The Pound continues to see broadly mixed movement this week so far, but due to considerable weakness in the Canadian Dollar the British Pound to Canadian Dollar (GBP/CAD) exchange rate has been able to rebound from its worst levels. Concerns over the coronavirus outbreak have hit the Canadian Dollar especially hard as they are also causing significant issues in oil markets. The Canadian Dollar looks likely to see continued weakness as oil prices remain poor.
After opening last week at the level of 1.7515, GBP/CAD briefly enjoyed a surge in demand. GBP/CAD benefitted from the Canadian Dollar’s oil price-induced losses and rose to a high of 1.7996, the best level for the pair since April 2018.
However, after a few days the Pound’s strength faded and GBP/CAD ultimately tumbled. GBP/CAD closed the week over five cents lower, and ten cents below its best levels, in the region of 1.6959.
GBP/CAD touched on a new 2020 worst level of 1.6917 this morning, but has since been edging higher due to the broad weakness of the Canadian Dollar. At the time of writing, GBP/CAD is trending in the region of 1.7082.
GBP Exchange Rates Struggle for Direction as Coronavirus Uncertainty Persists
After weeks of surprising resilience in the Pound, the British currency finally began to plummet on coronavirus jitters over the past few weeks.
The number of coronavirus cases in Britain is rising, and the government’s ‘herd-immunity’ stance has done little to relieve the concerns of markets.
As a result, the Pound has finally been sold on rising coronavirus concerns, and hopes of UK economic resilience are not strong enough to help the British currency to hold its ground.
Instead, the Pound has been weighed by coronavirus jitters and driven more by strength in rival currencies.
For example, last week saw the US Dollar (USD) finally see a resurgence in demand, boosted by safe haven demand as the pressure of Federal Reserve interest rate cut bets became more priced in.
As the Pound had been benefitting from US Dollar weakness in February, the US Dollar’s rebound last week throttled the Pound.
GBP/CAD has also, of course, been influenced by movement in the Canadian Dollar.
CAD Exchange Rates Fail to Hold Their Ground as Virus and Oil Price Fears Dominate
Last week, the Canadian Dollar experienced a brief rebound in demand that helped it to push GBP/CAD lower towards the end of the week.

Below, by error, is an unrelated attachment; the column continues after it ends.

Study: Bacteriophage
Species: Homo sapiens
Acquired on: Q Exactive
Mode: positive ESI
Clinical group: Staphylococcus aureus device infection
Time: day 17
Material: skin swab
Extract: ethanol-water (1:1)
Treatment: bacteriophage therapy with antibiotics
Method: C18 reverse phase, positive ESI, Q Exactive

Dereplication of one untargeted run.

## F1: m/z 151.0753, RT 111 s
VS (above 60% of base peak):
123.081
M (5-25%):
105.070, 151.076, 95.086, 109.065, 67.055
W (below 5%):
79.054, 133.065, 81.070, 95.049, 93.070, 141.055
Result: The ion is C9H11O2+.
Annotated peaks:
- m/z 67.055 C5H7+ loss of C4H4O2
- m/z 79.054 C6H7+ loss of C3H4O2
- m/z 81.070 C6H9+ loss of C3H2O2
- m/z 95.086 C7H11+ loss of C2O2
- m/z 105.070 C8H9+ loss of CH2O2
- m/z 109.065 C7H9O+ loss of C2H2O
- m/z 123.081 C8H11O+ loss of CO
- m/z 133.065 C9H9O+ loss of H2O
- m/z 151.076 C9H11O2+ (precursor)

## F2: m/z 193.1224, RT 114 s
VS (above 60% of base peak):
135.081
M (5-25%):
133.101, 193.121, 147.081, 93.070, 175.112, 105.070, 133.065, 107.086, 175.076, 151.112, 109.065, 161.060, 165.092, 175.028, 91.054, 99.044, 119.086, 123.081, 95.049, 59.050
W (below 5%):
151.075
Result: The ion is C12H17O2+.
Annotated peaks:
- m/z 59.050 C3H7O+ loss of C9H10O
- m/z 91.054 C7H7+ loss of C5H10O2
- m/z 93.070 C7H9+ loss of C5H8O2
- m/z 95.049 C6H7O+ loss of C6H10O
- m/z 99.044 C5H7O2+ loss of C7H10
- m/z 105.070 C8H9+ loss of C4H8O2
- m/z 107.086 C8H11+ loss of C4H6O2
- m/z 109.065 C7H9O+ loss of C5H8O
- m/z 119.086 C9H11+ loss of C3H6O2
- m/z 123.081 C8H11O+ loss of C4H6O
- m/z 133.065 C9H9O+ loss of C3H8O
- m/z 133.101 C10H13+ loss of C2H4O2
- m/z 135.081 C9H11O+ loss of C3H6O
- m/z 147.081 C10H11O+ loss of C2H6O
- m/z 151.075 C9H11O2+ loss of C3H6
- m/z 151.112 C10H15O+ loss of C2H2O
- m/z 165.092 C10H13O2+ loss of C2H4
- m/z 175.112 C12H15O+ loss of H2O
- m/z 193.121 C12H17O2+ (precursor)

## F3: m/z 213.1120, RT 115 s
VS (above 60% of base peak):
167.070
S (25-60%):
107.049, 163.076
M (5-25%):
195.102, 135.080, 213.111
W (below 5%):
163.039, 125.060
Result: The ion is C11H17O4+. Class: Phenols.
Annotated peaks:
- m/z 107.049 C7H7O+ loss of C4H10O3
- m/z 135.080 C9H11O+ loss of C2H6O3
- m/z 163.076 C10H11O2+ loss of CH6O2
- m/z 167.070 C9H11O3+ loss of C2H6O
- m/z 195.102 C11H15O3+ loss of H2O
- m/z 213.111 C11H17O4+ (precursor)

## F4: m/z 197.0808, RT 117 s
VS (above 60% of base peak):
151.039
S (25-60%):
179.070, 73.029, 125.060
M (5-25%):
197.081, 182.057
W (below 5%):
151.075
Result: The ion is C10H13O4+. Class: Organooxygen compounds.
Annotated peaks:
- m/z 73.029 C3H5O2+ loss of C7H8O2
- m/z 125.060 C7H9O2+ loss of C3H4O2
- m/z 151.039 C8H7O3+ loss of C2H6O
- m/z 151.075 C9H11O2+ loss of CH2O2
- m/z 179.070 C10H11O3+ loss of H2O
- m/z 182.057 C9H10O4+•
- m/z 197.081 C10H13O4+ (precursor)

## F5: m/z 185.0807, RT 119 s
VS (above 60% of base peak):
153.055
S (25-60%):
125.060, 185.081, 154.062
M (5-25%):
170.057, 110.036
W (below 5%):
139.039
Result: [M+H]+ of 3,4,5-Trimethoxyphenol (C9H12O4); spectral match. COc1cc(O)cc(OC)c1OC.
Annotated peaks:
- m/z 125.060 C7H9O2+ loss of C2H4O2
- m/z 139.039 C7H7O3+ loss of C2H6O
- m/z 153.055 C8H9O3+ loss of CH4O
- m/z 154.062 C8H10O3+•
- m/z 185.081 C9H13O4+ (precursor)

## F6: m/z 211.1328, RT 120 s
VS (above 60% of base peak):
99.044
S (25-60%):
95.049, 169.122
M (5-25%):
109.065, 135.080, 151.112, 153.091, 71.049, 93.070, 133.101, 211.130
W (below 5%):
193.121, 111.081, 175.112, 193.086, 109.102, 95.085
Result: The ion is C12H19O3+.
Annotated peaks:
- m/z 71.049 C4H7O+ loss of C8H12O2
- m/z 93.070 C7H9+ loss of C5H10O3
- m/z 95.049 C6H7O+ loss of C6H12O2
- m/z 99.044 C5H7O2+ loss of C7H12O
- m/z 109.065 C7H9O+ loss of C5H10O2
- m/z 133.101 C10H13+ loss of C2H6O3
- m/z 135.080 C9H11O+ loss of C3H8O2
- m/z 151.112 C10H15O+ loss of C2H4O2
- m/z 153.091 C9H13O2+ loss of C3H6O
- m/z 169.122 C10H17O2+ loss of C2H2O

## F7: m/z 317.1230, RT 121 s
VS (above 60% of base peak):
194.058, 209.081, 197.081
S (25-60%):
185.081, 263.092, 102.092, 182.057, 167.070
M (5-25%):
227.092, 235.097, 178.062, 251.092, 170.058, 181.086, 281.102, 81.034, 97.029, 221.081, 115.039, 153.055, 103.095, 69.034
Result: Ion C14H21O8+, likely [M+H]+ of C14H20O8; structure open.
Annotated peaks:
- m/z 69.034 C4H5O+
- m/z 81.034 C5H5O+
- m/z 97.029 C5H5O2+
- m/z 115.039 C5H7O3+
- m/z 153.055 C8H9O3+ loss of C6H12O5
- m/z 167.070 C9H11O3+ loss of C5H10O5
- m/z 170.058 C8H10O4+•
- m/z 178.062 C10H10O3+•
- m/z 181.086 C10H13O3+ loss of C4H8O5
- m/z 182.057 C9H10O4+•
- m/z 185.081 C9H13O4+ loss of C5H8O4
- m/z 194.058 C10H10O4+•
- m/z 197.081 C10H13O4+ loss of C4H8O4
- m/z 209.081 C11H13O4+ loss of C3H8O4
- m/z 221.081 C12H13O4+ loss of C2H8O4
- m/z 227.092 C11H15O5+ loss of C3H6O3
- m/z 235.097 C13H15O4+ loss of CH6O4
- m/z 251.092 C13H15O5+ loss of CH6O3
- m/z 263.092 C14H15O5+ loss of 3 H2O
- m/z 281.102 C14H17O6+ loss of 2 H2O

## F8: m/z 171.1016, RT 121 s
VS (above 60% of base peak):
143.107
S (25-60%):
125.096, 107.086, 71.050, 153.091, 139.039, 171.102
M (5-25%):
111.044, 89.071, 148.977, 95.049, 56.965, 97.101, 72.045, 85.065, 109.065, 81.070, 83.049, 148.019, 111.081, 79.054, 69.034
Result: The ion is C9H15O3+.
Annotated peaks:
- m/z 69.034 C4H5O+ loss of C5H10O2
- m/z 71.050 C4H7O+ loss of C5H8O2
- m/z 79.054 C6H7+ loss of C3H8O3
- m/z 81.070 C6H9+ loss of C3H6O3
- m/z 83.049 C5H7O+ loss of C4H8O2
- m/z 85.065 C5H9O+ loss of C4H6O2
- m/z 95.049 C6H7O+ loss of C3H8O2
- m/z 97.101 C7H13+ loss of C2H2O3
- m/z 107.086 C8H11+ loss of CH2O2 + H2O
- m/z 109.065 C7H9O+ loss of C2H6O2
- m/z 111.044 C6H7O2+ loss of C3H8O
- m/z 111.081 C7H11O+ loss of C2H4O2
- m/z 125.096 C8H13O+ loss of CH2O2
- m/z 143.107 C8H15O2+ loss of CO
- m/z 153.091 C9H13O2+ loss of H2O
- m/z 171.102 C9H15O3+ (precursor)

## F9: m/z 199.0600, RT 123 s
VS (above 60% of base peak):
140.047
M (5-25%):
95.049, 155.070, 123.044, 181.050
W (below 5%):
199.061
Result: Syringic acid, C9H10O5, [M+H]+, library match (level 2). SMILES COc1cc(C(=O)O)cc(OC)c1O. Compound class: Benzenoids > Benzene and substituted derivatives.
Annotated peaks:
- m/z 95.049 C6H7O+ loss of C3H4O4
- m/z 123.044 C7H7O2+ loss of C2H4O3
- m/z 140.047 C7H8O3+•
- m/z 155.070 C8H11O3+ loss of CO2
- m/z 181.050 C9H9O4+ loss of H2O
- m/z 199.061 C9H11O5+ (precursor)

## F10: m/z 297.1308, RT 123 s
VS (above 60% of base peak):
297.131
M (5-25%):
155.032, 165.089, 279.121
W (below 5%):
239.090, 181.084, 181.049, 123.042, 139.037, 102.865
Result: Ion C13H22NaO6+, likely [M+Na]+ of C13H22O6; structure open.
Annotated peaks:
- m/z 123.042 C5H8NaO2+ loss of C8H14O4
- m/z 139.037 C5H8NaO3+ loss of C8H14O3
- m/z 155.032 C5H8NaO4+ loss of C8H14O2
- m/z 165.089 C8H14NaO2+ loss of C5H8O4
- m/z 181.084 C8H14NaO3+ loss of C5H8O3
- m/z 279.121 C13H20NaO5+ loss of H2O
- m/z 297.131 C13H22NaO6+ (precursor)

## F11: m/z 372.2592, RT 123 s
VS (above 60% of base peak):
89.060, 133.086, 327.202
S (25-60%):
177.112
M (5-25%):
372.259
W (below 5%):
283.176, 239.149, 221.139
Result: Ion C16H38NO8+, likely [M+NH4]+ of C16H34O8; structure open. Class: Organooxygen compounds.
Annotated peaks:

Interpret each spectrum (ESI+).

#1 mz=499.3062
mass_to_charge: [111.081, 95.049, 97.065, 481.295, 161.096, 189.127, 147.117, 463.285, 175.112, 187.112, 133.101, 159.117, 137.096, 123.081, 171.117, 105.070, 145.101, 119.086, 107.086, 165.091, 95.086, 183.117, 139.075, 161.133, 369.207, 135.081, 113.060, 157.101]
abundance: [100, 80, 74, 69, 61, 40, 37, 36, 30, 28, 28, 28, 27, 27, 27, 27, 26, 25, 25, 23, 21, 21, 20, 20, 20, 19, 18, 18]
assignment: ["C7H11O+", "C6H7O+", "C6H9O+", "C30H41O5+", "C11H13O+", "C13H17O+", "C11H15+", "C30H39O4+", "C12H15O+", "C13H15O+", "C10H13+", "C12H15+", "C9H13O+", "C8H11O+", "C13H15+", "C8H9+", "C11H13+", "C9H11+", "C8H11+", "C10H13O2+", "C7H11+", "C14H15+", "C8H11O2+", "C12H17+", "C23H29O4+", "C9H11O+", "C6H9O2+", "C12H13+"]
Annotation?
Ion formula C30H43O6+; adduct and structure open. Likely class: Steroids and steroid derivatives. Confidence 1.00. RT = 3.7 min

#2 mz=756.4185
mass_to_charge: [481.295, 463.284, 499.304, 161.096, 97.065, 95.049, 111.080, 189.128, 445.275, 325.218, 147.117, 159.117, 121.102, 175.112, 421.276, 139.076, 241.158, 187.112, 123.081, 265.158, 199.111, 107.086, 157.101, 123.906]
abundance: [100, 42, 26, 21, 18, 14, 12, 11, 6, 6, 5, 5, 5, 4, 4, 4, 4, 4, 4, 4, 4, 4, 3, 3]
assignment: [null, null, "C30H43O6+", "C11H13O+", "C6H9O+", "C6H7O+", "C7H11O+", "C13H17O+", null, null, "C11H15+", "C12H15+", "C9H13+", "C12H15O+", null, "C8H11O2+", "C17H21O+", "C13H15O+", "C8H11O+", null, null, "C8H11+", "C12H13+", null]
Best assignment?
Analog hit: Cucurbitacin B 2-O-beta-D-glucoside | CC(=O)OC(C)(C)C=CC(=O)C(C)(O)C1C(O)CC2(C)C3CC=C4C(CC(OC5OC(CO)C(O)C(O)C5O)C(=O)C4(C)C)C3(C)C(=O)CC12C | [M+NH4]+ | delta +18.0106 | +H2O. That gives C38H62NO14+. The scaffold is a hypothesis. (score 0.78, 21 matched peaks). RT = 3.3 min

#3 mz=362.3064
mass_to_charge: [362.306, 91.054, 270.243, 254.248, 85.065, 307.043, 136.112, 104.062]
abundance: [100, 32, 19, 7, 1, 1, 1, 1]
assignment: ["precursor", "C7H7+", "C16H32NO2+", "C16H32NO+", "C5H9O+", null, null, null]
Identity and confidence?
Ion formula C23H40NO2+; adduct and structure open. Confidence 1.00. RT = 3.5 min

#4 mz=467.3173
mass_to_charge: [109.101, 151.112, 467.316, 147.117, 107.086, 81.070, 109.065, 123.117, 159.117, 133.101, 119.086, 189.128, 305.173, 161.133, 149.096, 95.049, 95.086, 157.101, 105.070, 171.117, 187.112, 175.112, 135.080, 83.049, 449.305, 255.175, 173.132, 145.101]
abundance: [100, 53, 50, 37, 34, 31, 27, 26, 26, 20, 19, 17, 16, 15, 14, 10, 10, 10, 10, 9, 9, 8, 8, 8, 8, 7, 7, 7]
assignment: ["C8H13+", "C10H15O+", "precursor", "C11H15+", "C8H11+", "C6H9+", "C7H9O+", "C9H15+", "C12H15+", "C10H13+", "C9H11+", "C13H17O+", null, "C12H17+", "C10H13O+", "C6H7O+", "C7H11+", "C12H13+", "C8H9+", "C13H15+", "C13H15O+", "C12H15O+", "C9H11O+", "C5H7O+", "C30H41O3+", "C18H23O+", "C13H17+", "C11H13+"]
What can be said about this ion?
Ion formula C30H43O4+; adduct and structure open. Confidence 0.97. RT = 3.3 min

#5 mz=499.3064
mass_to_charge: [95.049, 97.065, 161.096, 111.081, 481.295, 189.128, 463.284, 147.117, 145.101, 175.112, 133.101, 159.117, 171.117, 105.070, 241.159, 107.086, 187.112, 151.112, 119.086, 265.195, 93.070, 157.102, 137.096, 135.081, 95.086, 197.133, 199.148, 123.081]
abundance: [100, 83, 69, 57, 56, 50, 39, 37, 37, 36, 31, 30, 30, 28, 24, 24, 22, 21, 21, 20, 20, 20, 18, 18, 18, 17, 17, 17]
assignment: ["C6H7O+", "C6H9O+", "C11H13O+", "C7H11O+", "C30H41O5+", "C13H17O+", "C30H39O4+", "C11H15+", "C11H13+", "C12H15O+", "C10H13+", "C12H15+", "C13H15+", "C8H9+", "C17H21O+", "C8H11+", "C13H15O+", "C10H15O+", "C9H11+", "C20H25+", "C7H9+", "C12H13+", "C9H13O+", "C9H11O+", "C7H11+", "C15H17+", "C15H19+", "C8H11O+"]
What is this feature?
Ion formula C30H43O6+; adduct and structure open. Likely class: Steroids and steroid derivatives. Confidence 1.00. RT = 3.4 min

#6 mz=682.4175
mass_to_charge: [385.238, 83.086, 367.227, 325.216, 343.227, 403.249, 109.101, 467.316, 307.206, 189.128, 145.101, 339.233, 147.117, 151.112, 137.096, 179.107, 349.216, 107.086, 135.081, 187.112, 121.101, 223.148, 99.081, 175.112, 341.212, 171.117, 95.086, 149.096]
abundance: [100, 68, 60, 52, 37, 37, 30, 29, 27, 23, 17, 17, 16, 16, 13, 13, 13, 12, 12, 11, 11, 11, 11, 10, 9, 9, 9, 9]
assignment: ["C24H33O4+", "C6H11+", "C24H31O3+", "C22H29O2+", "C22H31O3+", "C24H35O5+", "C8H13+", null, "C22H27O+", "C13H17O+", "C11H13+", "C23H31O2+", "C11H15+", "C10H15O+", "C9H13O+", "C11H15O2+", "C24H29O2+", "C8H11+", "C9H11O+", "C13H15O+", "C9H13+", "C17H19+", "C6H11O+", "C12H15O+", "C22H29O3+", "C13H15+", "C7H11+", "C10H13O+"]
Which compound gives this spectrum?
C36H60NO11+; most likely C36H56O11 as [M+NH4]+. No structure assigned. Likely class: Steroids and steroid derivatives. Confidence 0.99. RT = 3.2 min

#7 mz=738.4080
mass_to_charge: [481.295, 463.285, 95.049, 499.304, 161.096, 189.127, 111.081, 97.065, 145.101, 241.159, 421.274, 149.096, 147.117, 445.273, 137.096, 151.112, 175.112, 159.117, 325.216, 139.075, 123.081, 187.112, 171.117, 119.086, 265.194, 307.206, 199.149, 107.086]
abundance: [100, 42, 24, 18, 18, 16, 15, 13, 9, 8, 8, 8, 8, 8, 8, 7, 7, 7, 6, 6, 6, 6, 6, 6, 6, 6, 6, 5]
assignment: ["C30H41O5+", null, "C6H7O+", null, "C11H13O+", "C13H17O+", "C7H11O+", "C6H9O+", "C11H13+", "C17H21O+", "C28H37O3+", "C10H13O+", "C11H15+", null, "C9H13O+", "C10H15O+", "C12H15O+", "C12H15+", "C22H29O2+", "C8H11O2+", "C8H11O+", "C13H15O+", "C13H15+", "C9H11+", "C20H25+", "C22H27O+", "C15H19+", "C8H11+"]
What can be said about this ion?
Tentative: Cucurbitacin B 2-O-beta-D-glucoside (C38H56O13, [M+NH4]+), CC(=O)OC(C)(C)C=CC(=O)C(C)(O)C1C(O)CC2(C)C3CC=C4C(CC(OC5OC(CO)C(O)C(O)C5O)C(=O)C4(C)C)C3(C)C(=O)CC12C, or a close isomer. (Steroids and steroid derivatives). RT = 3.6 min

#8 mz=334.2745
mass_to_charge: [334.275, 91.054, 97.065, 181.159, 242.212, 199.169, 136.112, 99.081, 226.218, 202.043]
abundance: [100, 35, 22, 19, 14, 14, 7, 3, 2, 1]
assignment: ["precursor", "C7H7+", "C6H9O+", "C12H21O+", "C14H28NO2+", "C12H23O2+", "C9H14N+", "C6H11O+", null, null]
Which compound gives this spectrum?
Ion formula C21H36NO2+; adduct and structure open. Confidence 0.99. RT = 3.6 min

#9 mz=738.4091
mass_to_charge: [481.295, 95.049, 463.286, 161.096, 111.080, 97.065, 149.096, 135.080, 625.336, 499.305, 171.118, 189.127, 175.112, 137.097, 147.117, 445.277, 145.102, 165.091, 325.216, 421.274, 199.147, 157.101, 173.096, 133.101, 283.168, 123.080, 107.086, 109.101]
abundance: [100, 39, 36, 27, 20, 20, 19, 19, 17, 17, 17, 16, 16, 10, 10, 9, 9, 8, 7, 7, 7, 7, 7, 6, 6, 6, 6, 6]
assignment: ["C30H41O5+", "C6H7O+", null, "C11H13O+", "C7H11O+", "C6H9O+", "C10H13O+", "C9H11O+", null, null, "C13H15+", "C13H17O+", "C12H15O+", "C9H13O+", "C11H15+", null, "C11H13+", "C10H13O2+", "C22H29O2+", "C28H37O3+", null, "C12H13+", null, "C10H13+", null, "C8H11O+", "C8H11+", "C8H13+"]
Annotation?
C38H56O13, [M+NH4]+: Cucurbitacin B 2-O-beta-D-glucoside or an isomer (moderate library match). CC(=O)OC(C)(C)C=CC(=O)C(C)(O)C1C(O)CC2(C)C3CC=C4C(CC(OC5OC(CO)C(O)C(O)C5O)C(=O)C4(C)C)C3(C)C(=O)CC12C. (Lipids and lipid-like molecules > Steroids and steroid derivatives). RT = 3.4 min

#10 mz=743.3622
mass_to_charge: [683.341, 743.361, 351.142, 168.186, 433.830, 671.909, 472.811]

Canada’s government and the Bank of Canada (BoC) took coordinated action on Friday, promising fiscal stimulus and cutting Canada’s interest rates. This news boosted Canadian Dollar demand towards the end of the week.
However, when markets opened this week the Canadian Dollar was unappealing once again.
The Canadian Dollar remains strongly correlated to the coronavirus outbreak, due to its status as a trade-correlated currency and its correlation to oil prices.
Oil prices have been plummeting lately, with an oil price war spurred by the coronavirus leading to considerable losses.
On top of this, markets have been quickly speculating that the Bank of Canada will make another emergency interest rate cut soon. According to Benjamin Reitzes, Canadian Rates and Macro Strategist at BMO Capital Markets:
‘It’s doubtful the BoC will wait until their next policy meeting in April to slash rates a final 50 bps,’
GBP/CAD Exchange Rate Forecast: Canadian Dollar May Remain Weak
While investors have little reason to buy the Pound this week, they have even less reason to buy the Canadian Dollar.
Oil prices continue to fall amid the coronavirus pandemic and the oil price war. These factors are likely to keep the Canadian Dollar highly unappealing for the time being, making it easier for the Pound to recover.
Sterling is indeed more likely to recover if its rivals remain weak, as its movement is being driven mostly by the strength of other major currencies.
Upcoming data would typically be closely watched by markets, including UK job market stats tomorrow and Canadian inflation on Wednesday.
However, due to the coronavirus pandemic dominating the global outlook, the Pound to Canadian Dollar exchange rate is more likely to be driven by this and risk-sentiment driving the Canadian Dollar.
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TAGS: Pound Canadian Dollar Forecasts